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PCAOB’s 2024 Budget is Set to Increase 11%

Soyoung Ho  Senior Editor, Accounting and Compliance Alert

· 5 minute read

Soyoung Ho  Senior Editor, Accounting and Compliance Alert

· 5 minute read

The Public Company Accounting Oversight Board (PCAOB) on November 16, 2023, voted unanimously to approve its 2024 budget of $384.7 million, which is a significant increase of 11% over its revised 2023 spending plan of $347.3 million.

When the board estimated its 2023 budget in November 2022, it was $349.5 million.

The 2024 spending plan follows a substantial increase of 13% for 2023 over its 2022 budget of $310.3 million.

The increase comes as the board has been working on the most ambitious standard-setting and rulemaking agendas. Moreover, the audit regulatory board has stepped up on its enforcement and inspection activities amid increasing audit deficiency rates.

“Our strategic plan has been instrumental as the PCAOB has renewed and strengthened its focus on protecting investors,” PCAOB Chair Erica Williams in a statement. “With the approval of our 2024 budget, the PCAOB is poised to continue delivering results for investors and the US capital markets.”

Board Member Concern Over Increases

However, board member Christina Ho expressed concerns about year-to-year increases even though she voted to approve the budget. SEC Commissioner Hester Peirce is likely to vote against the budget as she already expressed her frustration about the board’s “ballooning budget” last year. The SEC, which oversees the board, must approve the PCAOB’s budget before it can become effective, and the five commissioners usually vote in December.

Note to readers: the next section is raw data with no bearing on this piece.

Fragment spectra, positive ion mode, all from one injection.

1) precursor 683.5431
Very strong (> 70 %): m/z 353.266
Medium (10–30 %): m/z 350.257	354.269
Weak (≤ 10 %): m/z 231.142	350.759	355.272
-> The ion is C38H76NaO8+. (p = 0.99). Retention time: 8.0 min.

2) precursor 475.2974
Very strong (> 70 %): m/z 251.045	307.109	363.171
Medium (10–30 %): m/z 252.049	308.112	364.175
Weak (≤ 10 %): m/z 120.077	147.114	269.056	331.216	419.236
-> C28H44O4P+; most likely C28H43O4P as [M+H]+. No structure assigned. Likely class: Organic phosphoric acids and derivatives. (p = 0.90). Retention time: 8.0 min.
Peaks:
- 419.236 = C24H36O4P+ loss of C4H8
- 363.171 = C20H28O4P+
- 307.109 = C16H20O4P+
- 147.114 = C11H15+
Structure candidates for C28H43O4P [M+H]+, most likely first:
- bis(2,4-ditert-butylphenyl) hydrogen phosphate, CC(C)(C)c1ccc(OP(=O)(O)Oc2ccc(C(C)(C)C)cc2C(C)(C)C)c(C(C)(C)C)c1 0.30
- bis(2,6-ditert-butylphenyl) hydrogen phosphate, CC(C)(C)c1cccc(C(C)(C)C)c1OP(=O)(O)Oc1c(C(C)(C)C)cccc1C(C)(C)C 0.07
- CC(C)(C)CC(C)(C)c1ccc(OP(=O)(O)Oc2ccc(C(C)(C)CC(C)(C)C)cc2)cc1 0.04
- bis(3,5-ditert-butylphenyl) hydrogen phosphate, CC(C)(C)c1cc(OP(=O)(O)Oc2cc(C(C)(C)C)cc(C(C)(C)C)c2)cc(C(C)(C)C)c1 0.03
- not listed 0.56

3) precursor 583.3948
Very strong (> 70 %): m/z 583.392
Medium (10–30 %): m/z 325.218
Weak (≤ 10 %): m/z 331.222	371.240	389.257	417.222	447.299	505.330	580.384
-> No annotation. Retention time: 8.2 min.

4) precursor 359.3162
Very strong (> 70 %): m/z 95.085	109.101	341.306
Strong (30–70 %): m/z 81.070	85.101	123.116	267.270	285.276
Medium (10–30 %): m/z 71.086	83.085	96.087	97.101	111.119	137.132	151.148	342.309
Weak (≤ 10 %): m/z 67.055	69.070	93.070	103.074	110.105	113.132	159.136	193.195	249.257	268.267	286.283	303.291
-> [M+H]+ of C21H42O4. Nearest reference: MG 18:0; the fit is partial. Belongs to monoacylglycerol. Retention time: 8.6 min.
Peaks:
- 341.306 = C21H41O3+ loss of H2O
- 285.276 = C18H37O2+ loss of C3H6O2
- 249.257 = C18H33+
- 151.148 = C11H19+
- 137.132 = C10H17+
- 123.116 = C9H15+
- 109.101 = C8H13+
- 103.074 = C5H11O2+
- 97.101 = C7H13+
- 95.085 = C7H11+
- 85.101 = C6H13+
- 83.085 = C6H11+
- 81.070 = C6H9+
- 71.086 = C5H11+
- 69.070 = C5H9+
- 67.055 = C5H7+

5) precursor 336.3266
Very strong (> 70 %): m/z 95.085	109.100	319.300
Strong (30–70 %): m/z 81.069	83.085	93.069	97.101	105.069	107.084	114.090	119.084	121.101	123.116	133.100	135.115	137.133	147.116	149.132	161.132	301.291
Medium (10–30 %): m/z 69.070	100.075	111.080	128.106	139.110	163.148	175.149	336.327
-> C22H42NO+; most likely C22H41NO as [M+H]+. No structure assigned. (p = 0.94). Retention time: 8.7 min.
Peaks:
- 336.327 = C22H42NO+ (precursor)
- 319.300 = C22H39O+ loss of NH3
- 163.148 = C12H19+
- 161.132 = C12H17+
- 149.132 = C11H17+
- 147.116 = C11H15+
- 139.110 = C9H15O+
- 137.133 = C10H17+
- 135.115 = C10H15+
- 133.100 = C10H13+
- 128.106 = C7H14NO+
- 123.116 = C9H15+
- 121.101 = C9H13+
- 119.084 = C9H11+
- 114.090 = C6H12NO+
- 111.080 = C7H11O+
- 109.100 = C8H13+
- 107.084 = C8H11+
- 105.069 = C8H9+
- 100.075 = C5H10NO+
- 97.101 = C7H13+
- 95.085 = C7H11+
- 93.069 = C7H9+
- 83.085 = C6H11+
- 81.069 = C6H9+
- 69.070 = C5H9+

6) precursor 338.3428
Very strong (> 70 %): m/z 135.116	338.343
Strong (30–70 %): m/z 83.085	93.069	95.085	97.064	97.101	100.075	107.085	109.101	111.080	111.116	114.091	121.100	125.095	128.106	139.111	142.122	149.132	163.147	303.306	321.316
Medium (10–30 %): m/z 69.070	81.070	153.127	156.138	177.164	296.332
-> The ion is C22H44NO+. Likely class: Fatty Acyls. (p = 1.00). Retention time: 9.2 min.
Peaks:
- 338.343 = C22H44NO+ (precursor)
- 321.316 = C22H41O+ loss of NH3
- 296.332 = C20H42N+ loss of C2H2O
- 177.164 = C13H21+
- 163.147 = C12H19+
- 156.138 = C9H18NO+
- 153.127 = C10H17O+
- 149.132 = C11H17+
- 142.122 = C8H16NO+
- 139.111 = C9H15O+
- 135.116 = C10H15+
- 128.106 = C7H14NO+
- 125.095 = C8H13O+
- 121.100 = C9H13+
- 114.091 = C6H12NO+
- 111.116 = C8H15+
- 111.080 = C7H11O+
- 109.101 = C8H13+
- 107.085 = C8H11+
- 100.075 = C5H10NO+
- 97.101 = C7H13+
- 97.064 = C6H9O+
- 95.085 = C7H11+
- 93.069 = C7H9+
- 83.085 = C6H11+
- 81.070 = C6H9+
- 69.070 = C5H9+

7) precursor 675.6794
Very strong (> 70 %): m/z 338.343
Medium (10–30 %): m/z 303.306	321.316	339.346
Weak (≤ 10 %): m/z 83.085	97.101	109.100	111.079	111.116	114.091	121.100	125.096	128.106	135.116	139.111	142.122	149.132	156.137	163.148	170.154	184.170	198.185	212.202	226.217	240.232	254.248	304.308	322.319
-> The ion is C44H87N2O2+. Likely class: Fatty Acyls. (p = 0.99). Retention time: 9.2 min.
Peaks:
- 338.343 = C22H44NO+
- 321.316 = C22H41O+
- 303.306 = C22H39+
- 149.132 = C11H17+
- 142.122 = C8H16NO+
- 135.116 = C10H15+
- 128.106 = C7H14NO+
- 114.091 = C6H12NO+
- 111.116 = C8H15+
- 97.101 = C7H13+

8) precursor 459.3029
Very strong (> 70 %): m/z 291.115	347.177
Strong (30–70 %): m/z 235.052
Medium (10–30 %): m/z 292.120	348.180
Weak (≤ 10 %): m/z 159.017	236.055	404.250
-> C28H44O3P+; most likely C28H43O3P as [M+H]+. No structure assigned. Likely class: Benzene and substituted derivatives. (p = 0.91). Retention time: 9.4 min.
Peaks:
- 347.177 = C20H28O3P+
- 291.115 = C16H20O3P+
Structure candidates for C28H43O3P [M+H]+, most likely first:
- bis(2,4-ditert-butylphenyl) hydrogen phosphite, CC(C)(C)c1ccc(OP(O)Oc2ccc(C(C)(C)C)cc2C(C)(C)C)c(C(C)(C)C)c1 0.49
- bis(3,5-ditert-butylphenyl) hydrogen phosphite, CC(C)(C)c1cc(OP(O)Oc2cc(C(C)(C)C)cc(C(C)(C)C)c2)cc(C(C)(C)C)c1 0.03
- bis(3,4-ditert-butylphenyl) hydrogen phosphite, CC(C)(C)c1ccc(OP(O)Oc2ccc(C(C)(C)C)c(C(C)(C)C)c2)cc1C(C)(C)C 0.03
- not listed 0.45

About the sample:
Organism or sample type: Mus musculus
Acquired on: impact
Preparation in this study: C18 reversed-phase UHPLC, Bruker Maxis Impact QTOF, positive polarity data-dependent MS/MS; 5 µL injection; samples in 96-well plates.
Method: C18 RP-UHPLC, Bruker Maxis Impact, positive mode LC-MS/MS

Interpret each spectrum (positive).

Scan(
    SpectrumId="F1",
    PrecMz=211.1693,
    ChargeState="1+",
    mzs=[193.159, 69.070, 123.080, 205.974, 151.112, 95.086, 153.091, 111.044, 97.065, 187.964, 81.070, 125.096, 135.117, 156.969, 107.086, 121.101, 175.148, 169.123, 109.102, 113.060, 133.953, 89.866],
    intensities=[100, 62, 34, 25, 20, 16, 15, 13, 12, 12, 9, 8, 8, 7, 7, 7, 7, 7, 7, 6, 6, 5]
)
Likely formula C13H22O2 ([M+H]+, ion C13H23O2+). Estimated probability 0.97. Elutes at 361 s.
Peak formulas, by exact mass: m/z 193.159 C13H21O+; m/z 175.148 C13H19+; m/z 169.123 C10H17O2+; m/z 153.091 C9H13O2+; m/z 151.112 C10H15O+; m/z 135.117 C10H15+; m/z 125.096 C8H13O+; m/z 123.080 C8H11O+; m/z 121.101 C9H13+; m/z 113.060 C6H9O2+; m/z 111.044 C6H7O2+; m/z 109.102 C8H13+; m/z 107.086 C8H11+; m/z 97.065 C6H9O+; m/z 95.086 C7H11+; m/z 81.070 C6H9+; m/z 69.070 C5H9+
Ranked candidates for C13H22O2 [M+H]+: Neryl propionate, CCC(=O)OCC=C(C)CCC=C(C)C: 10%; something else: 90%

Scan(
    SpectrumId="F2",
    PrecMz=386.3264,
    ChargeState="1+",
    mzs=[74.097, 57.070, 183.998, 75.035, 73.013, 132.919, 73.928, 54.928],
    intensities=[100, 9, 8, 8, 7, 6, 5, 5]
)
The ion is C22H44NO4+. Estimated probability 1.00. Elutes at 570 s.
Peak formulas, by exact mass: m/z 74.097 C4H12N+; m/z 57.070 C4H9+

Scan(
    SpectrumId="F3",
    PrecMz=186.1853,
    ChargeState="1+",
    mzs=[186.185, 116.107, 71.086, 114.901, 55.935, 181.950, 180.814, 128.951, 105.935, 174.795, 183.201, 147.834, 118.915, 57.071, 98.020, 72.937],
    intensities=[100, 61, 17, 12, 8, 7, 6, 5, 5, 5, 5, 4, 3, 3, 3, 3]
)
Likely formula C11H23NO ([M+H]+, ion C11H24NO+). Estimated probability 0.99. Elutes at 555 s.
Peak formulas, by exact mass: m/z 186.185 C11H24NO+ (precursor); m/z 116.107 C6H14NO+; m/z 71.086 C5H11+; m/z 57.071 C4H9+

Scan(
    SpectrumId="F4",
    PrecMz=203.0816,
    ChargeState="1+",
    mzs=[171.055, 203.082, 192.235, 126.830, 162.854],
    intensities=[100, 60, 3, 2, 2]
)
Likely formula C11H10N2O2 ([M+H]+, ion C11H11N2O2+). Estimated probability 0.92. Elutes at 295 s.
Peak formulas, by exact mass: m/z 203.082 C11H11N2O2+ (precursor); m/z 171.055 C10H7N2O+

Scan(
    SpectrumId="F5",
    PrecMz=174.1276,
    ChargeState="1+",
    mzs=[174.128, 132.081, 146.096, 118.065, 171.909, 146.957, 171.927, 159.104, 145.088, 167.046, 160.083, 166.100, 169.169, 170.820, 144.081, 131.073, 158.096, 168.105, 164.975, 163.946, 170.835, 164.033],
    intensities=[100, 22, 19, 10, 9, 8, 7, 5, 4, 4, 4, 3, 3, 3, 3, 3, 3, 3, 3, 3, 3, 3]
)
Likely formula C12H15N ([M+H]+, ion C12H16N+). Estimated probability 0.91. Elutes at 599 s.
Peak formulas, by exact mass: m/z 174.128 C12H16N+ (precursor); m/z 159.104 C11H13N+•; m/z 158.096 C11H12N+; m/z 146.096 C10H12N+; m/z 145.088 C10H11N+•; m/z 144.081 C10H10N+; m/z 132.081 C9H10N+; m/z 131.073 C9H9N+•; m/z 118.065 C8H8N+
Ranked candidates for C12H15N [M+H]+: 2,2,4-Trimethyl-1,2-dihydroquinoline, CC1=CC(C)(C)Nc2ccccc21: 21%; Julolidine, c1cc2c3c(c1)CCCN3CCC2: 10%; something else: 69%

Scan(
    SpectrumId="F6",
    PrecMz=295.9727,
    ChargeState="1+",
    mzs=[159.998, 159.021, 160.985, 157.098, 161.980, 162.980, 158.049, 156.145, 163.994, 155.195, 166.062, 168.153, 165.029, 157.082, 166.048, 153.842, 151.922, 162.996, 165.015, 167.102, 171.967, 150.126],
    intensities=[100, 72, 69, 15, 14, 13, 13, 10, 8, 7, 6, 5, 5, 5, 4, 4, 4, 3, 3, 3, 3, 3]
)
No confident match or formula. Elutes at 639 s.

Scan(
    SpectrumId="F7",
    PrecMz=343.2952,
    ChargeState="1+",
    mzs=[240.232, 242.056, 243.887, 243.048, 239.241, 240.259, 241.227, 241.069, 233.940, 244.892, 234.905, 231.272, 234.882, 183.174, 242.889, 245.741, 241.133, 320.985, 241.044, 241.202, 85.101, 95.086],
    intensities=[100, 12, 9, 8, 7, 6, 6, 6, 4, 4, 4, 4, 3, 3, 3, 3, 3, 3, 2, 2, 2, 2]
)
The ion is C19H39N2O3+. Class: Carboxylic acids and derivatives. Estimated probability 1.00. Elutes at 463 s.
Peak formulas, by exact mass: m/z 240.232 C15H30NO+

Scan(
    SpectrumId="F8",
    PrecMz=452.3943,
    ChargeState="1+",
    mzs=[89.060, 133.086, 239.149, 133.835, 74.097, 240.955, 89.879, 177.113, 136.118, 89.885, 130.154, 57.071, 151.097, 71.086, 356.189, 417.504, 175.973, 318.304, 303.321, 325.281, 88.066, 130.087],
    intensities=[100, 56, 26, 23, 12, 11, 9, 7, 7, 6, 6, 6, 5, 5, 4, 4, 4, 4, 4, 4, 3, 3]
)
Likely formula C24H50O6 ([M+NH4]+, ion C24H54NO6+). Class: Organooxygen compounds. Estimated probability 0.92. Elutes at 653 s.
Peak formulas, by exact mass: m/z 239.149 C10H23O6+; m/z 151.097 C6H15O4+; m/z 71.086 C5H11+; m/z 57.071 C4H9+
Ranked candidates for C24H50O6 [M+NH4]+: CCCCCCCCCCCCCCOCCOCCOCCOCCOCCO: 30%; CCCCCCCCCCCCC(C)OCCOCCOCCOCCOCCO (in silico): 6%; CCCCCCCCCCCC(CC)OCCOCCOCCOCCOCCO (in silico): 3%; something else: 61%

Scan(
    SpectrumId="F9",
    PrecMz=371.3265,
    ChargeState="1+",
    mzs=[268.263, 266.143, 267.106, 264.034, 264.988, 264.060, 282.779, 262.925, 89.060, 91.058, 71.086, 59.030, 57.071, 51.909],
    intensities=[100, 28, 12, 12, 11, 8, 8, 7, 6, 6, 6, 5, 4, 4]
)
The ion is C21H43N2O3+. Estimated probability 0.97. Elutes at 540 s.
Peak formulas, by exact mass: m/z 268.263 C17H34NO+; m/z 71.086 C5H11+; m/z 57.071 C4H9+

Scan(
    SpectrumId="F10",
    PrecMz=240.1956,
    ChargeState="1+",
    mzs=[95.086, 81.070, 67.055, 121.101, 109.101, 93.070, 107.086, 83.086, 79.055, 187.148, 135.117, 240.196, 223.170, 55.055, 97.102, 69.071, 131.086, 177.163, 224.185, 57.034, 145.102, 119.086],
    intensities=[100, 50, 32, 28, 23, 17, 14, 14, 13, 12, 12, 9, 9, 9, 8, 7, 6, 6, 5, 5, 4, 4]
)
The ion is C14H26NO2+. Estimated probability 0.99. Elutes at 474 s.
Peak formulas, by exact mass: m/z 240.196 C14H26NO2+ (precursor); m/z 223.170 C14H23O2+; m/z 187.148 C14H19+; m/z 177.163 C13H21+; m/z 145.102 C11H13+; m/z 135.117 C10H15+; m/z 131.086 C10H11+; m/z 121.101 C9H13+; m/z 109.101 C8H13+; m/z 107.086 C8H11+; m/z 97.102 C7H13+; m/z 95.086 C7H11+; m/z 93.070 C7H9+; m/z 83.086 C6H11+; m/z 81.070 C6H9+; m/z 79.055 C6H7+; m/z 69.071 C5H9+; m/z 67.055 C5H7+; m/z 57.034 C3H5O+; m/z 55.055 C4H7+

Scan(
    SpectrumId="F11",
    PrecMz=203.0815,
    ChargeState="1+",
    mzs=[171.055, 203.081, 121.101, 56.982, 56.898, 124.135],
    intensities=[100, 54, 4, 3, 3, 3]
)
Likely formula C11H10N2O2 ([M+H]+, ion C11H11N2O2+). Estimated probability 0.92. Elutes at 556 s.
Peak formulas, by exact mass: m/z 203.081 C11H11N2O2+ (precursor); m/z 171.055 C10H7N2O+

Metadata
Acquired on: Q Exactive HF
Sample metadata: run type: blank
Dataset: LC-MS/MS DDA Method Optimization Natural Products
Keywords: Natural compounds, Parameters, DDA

The PCAOB under Chair Williams’ leadership has increased its “output substantially,” but Ho said the board should not continue to seek year-over-year double digit percentage increases without a compelling need and significant effort to make the board’s operations much more efficient. She said that the proposed 2024 budget represents a 35 percent increase over 2020 budget, which was $284.7 million.

“Although we are not directly funded by taxpayer dollars here, we still have an obligation to investors to exercise strong fiscal stewardship,” Ho said. “To put it another way, we should not just seek to do more with more; rather, we should first seek to identify where inefficiencies exist and then do more with less, whenever possible.”

Personnel Costs

Personnel costs, which make up the largest component of the PCAOB’s budget, is $278.6 million, which is an increase of 11 percent from the 2023 revised spending plan of $250.2 million, said PCAOB Chief Operating Officer James McNamara.

“This budget properly provides our staff with competitive compensation that is both worthy of their hard work and necessary for the PCAOB to continue to retain and attract the top talent this work requires,” Williams said.

Personnel costs account for roughly three-quarter of the total budget. The proposed budget assumes funding for 946 employees by the end of 2024, which is 20 more than for the revised 2023 budget.